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Original She-Ra Co-Creator J. Michael Straczynski ‏Weighs in on Anger Over the New Design

She-Ra Princess of Power on Netflix

J. Michael Straczynski has long been one of my genre heroes for creating shows like Babylon 5 and Sense8. An immensely talented writer as well as a creative powerhouse, Straczynski has written for TV, film, comics, and is the author of several novels.

I used to say that I wanted to be him when I grew up, and that has never been more the case than after Straczynski’s response to the squalling by some man-sized children on the Internet after the new design of an actual children’s cartoon character did not prove sexy enough for their liking.

Our Vivian Kane wrote about the grown men who were complaining and trolling Netflix’s reveal of its upcoming rebooted She-Ra character designs earlier this week. We’re hugely excited about Noelle Stevenson’s (Lumberjanes) modern-day take on the iconic ’80s cartoon character. We loved our first look at the youthful, dynamic, strong-armed, practically dressed new Princess of Power.

But a certain segment of the Internet took issue with the fact that this character intended for a cartoon no longer had the mile-long legs, shapely figure, and scant costume of their “ideal” woman, the original She-Ra. And of course, they kicked up a furious fuss about it.

Enter Straczynski, with a wise, sensitive, and illuminating Twitter thread. We talk a lot about the growing fan toxicity over all sorts of properties that dare update themselves from what these men imagine were the halcyon days of their early years, when women wore less just for their gaze or else were barely present at all, where people of color held token roles or were otherwise invisible.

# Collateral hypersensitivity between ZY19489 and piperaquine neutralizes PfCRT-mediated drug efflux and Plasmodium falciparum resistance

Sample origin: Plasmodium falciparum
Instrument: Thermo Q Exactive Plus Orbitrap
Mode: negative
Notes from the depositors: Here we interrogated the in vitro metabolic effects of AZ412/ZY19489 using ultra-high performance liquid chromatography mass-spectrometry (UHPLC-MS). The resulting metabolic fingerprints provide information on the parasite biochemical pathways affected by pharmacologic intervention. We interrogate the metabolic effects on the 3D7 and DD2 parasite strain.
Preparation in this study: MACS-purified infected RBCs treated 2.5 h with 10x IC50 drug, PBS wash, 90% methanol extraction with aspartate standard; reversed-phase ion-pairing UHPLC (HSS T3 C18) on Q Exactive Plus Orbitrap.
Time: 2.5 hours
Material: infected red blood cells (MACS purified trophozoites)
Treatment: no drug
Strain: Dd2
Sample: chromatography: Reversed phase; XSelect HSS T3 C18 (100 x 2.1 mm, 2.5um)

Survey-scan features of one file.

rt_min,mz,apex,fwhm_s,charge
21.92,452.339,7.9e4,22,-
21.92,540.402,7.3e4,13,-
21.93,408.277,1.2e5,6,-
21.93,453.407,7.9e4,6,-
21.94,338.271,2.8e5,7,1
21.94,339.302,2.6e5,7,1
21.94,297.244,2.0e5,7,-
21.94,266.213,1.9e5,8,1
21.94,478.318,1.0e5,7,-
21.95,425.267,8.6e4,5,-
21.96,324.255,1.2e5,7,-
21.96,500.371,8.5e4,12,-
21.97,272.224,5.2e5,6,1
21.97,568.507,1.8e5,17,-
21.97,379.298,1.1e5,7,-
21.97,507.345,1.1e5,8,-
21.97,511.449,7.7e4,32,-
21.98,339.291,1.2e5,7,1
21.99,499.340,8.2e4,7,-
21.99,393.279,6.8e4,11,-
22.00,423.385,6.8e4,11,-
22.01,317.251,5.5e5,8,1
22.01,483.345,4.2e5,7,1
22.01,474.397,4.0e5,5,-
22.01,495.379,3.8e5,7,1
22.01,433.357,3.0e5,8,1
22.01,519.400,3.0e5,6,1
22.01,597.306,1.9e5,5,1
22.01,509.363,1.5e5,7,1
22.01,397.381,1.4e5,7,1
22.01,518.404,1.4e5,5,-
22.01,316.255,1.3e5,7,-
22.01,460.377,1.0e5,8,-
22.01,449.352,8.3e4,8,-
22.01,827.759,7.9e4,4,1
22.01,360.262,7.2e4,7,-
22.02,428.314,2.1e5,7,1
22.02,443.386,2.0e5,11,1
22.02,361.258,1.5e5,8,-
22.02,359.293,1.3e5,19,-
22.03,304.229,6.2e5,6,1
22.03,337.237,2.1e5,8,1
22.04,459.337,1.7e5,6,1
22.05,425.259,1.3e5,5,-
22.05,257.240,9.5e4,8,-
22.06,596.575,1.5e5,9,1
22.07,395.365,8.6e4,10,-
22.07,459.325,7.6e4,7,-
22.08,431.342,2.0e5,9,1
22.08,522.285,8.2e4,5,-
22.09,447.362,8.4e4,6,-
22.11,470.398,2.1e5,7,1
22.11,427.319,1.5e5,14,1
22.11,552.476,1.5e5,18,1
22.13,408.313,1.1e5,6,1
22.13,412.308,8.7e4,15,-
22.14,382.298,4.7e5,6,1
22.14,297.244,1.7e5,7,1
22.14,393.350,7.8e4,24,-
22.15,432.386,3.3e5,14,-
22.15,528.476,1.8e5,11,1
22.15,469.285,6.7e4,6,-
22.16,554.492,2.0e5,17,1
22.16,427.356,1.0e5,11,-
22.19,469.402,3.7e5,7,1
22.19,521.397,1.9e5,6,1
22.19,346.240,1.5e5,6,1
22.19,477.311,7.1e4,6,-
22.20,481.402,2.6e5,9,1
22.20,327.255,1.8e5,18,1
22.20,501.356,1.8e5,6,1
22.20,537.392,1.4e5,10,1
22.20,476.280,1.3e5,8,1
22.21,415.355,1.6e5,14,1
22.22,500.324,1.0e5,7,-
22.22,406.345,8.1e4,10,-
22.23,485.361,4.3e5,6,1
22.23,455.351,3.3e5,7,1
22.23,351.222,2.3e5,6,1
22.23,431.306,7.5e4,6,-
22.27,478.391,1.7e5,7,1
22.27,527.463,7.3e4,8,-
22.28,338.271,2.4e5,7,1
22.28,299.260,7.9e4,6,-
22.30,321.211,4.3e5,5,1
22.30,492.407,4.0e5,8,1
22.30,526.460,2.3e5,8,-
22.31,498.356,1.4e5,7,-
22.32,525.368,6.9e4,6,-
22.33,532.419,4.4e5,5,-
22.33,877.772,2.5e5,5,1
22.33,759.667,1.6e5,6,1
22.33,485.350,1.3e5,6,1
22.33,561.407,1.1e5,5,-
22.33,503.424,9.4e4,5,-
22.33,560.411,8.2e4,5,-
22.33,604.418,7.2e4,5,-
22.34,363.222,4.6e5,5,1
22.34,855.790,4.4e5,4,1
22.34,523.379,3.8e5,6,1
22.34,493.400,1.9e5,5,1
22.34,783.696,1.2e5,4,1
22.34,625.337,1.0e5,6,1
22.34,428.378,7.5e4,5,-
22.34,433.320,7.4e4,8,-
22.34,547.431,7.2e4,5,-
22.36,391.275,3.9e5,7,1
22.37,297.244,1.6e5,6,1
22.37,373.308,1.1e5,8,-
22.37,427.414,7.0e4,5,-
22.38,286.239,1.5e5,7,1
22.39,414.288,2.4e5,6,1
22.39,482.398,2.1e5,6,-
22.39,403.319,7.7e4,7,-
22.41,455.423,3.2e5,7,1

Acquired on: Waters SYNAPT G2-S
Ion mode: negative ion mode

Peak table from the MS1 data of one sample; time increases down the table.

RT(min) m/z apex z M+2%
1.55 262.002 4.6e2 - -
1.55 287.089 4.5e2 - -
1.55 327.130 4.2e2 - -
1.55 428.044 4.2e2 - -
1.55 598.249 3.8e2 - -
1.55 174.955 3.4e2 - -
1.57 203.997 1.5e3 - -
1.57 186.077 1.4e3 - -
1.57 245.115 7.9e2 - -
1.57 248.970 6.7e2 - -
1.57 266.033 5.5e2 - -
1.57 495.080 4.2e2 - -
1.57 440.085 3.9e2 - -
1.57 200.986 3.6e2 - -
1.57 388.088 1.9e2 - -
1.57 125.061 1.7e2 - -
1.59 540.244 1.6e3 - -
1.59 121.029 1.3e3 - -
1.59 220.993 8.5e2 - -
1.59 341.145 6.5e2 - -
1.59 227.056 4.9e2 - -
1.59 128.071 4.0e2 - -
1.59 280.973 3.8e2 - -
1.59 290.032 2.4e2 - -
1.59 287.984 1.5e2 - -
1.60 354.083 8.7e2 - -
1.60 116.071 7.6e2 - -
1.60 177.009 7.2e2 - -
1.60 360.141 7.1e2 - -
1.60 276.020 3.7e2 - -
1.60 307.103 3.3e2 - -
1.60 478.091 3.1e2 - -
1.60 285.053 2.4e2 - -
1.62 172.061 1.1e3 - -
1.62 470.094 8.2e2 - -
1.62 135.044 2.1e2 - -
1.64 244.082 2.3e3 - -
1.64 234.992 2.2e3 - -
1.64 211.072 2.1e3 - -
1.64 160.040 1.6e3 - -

There’s been a call, answered particularly after the sexist and racist harassment faced by Star Wars actress Kelly Marie Tran, for creatives to become involved themselves, and help push back against the angry noise. Thankfully, this is a growing trend—Tran had powerful defenders come out on her side, as well as legions of loving fans.

In a thread on Twitter, J. Michael Straczynski gave a masterclass in how a creative can best respond to manbaby furor. I hope that all of Hollywood and all fans everywhere are paying attention.

This incredible thread has everything: the intent of the original creators over audience perception; the original creators bent on creating a woman warrior of strengths, smarts, and wit; the shut-down of the “ideal woman” concept; the brilliant and patient explanation that “while male characters tend to be idealized in form and proportion; […] female characters tend to be objectified. There is a profound difference between those two, and failing to perceive that distinction is pernicious.”

Would it be too much to get that entire tweet tattooed on me so that I could stop having to talk about such things and could simply flash my Straczynski’d forearm in future conversations?

Those sentences may be a bit long for a tattoo, so maybe I’ll just go with “be aware that idealization does not equal objectification.” You know you want that on t-shirt. I’m printing up totebags as we speak.

Thank you for this thread, J. Michael Straczynski, for getting it, and for giving us so many female characters who were allowed to be ideal for reasons beyond their costuming. I still want to be you when I grow up.

(via Twitter, h/t @dreadravenanzu, images: Netflix/Filmation/Mattel)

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Kaila Hale-Stern (she/her) is a content director, editor, and writer who has been working in digital media for more than fifteen years. She started at TMS in 2016. She loves to write about TV—especially science fiction, fantasy, and mystery shows—and movies, with an emphasis on Marvel. Talk to her about fandom, queer representation, and Captain Kirk. Kaila has written for io9, Gizmodo, New York Magazine, The Awl, Wired, Cosmopolitan, and once published a Harlequin novel you'll never find.